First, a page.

The syntax for accessing the elements of a list is the same as for accessing the characters of a string—the bracket operator. The expression inside the brackets speciﬁes the index. Remember that the indices start at 0:
>>> print cheesesCheddar
Unlike strings, lists are mutable. When the bracket operator appears on the left side of an assignment, it identiﬁes the element of the list that will be assigned.
>>> numbers = [17, 123]>>> numbers = 5>>> print numbers[17, 5]
The one-eth element of numbers, which used to be 123, is now 5.
You can think of a list as a relationship between indices and elements. This relationship is called a mapping; each index “maps to” one of the elements. Figure 10.1 shows the state diagram for cheeses, numbers and empty:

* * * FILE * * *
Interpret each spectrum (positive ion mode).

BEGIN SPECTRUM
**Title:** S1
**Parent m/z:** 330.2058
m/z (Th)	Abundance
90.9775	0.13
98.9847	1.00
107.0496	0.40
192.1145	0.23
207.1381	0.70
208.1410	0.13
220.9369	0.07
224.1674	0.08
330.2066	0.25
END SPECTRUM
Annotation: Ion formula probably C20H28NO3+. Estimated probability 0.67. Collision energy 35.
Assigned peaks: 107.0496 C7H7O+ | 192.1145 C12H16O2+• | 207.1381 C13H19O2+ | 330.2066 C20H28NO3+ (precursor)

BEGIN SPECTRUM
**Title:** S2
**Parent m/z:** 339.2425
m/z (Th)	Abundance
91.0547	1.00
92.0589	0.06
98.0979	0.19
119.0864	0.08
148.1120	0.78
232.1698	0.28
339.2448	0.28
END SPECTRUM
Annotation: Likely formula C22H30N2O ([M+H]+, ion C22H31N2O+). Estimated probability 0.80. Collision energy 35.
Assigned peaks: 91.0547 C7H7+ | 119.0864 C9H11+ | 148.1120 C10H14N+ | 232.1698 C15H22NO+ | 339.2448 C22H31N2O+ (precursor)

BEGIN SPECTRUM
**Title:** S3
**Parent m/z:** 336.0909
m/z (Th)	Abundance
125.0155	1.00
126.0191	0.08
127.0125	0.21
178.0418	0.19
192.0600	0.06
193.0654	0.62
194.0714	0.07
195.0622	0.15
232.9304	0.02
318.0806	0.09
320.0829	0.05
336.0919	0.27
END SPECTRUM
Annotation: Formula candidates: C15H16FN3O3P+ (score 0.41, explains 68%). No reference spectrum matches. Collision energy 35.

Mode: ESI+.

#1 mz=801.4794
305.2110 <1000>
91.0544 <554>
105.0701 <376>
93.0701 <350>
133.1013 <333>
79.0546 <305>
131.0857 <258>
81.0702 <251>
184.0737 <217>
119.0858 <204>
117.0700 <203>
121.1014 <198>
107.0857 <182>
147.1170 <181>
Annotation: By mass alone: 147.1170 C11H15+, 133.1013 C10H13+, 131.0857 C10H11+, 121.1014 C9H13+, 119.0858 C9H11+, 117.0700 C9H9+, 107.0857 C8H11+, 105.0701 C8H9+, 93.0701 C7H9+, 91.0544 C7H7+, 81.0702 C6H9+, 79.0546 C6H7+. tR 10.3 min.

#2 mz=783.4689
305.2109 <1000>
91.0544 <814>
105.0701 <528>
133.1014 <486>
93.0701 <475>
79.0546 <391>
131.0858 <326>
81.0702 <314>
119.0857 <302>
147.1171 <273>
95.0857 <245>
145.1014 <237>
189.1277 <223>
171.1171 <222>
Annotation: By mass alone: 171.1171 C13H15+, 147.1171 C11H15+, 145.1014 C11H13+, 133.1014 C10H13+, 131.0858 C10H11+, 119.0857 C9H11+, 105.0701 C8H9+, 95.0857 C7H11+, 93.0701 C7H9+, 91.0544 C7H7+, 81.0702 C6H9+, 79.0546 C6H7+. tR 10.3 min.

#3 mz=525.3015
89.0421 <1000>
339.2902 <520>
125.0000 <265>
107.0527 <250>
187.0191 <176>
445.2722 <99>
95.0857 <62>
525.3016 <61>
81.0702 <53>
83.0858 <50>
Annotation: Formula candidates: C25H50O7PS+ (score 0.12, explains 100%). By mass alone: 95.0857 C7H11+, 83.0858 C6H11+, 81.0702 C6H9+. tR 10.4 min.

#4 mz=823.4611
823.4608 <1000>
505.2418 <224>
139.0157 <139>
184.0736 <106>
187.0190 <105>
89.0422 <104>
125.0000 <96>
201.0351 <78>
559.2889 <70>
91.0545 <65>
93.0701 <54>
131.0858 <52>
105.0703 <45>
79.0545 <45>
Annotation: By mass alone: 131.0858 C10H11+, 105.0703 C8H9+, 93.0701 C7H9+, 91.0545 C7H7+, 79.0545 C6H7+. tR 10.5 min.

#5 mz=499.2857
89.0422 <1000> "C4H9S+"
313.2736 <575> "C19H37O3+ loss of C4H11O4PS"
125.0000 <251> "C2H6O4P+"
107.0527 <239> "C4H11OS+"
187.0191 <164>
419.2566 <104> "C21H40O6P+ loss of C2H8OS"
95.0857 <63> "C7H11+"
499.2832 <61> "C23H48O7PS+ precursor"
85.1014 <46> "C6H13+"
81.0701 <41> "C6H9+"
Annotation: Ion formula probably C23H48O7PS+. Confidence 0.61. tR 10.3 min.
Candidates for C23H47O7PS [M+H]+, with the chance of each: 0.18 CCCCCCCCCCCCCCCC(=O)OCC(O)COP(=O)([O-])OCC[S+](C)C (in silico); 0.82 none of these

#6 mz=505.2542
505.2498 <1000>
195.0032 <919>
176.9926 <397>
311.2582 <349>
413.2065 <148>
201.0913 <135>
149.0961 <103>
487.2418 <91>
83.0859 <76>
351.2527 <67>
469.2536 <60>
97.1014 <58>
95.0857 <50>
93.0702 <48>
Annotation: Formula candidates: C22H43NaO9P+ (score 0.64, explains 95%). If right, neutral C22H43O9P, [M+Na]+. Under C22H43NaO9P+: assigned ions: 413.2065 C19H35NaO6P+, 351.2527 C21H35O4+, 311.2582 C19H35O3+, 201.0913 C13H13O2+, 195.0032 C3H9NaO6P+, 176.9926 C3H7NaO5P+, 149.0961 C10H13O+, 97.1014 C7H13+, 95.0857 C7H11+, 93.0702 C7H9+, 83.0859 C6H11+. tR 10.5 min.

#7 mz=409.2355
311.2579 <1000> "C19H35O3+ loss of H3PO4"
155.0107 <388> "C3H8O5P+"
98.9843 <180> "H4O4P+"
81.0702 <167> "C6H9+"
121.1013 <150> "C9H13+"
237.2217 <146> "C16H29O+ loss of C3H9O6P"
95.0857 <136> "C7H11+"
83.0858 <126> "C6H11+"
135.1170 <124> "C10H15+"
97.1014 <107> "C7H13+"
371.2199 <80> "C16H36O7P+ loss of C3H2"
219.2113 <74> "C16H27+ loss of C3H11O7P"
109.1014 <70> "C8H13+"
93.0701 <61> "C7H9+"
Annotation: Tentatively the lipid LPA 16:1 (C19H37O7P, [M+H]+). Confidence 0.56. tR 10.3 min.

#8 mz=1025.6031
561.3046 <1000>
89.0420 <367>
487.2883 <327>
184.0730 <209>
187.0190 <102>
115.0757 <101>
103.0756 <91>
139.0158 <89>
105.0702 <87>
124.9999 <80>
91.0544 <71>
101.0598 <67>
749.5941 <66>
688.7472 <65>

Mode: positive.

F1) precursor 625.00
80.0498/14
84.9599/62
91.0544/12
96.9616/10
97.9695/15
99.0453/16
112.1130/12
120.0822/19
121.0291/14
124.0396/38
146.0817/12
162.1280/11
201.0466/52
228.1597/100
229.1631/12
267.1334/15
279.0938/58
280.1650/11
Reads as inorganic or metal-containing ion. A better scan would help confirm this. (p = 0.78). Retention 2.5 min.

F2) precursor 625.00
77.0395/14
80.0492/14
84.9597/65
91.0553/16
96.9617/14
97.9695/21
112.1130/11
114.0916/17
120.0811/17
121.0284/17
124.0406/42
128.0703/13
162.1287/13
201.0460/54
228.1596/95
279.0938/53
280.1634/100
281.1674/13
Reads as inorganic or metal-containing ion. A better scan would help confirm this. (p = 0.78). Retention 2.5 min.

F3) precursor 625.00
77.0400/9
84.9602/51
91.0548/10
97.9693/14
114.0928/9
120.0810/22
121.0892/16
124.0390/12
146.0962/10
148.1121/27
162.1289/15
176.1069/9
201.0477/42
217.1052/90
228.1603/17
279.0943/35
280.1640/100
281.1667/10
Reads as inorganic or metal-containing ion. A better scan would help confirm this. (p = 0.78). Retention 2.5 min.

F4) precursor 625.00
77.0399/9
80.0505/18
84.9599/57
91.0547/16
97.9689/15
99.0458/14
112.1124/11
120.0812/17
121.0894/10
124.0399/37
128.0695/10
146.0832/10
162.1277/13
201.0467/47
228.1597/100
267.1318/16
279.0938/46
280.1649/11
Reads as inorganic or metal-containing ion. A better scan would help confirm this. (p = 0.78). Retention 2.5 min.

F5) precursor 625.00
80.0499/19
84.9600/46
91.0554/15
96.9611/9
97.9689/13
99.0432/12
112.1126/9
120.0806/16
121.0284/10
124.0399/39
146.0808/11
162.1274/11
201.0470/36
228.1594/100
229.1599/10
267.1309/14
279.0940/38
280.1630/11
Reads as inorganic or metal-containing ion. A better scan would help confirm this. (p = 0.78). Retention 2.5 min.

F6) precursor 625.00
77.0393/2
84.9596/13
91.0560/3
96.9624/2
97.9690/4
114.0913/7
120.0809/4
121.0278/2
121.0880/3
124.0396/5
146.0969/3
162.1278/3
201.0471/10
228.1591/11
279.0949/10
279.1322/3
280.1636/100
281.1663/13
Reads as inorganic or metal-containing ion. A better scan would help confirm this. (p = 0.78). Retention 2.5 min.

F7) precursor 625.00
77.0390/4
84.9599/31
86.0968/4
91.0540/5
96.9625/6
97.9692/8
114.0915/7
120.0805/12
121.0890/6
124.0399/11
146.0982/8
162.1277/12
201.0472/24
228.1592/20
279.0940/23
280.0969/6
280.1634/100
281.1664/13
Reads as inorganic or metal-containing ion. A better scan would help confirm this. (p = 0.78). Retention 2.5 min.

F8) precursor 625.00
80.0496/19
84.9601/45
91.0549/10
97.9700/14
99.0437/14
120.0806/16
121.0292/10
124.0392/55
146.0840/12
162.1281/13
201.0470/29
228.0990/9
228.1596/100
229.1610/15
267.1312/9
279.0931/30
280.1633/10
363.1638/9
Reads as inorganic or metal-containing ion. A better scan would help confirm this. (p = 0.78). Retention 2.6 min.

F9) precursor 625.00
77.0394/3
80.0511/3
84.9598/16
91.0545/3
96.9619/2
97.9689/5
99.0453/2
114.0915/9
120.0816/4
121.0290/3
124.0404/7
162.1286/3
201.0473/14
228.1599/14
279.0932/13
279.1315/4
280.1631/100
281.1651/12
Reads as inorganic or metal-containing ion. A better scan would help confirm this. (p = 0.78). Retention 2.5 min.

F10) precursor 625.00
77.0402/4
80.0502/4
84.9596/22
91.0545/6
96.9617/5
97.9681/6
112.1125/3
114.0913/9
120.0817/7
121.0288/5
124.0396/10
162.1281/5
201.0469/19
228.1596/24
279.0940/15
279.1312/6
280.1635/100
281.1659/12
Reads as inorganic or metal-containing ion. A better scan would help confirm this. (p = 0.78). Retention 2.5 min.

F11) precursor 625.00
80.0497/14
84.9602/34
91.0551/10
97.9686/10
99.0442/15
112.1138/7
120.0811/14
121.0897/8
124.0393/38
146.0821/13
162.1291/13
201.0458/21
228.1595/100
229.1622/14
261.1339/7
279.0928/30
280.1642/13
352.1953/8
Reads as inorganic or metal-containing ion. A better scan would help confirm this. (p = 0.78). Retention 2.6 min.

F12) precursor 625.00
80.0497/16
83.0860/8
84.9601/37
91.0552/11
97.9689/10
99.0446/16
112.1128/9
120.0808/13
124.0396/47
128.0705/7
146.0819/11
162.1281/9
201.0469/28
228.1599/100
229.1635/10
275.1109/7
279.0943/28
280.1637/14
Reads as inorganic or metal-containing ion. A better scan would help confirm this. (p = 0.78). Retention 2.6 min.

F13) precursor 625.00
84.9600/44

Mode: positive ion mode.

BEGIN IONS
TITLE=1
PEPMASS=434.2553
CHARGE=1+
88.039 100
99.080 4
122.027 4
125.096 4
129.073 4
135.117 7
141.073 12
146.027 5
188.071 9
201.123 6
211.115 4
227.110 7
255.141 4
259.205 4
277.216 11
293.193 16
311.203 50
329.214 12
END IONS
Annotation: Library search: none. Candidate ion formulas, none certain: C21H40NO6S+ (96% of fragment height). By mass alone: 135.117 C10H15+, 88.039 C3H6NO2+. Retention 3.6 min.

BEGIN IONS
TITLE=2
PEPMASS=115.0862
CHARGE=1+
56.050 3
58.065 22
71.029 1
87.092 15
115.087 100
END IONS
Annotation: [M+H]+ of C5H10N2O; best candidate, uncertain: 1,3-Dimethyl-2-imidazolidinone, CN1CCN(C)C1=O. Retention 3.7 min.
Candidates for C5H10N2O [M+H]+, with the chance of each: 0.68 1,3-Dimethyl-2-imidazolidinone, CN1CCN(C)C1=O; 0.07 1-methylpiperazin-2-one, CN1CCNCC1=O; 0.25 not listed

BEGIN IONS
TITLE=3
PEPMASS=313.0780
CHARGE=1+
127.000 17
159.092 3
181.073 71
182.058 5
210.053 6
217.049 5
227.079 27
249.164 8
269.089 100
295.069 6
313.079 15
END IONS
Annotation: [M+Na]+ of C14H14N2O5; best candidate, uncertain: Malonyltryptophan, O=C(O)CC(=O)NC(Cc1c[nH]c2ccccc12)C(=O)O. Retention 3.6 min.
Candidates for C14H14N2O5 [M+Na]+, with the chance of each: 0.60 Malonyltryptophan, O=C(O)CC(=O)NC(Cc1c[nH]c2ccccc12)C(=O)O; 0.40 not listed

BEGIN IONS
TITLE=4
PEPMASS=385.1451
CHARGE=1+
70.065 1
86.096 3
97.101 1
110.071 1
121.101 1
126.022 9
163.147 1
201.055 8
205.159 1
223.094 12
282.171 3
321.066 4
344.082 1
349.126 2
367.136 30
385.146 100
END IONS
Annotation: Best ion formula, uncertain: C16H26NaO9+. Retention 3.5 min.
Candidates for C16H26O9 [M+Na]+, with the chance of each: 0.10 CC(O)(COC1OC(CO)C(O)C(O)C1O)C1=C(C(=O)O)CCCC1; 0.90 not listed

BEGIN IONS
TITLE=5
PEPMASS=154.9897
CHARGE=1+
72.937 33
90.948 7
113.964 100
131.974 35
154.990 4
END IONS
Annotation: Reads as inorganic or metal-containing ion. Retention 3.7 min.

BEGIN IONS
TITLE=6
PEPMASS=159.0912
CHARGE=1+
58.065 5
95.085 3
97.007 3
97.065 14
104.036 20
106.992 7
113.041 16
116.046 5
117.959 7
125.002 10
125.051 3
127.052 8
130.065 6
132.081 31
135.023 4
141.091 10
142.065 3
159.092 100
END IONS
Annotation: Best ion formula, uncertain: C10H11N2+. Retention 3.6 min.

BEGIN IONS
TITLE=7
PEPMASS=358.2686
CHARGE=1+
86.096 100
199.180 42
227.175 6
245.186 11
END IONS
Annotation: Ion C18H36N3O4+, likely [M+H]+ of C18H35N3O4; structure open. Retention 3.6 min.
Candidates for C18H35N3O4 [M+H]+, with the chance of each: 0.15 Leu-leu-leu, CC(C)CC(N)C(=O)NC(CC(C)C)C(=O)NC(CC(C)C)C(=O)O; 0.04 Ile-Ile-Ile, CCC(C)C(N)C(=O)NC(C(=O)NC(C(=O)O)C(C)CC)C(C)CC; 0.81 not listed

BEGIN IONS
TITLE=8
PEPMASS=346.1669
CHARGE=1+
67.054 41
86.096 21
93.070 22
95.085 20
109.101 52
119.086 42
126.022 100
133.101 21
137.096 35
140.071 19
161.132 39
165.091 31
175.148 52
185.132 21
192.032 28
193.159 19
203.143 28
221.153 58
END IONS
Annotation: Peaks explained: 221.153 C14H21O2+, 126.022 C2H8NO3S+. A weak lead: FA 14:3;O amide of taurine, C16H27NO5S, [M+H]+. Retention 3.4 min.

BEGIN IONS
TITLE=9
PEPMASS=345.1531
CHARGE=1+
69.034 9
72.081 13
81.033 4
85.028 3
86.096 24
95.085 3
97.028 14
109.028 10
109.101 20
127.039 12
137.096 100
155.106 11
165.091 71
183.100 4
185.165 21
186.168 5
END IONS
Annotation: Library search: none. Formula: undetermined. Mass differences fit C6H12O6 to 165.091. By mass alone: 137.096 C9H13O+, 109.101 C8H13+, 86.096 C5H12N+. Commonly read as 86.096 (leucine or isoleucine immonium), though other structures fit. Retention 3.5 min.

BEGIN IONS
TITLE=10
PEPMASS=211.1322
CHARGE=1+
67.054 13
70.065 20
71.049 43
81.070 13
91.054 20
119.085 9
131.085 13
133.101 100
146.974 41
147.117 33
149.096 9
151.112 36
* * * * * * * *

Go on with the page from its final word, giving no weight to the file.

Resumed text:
Lists are represented by boxes with the word “list” outside and the elements of the list inside. cheeses refers to a list with three elements indexed 0, 1 and 2. numbers contains two elements; the diagram shows that the value of the second element has been reassigned from 123 to 5. empty refers to a list with no elements.
List indices work the same way as string indices:
- Any integer expression can be used as an index.
- If you try to read or write an element that does not exist, you get an IndexError.
- If an index has a negative value, it counts backward from the end of the list.
The in operator also works on lists.
>>> cheeses = ['Cheddar', 'Edam', 'Gouda']>>> 'Edam' in cheesesTrue>>> 'Brie' in cheesesFalse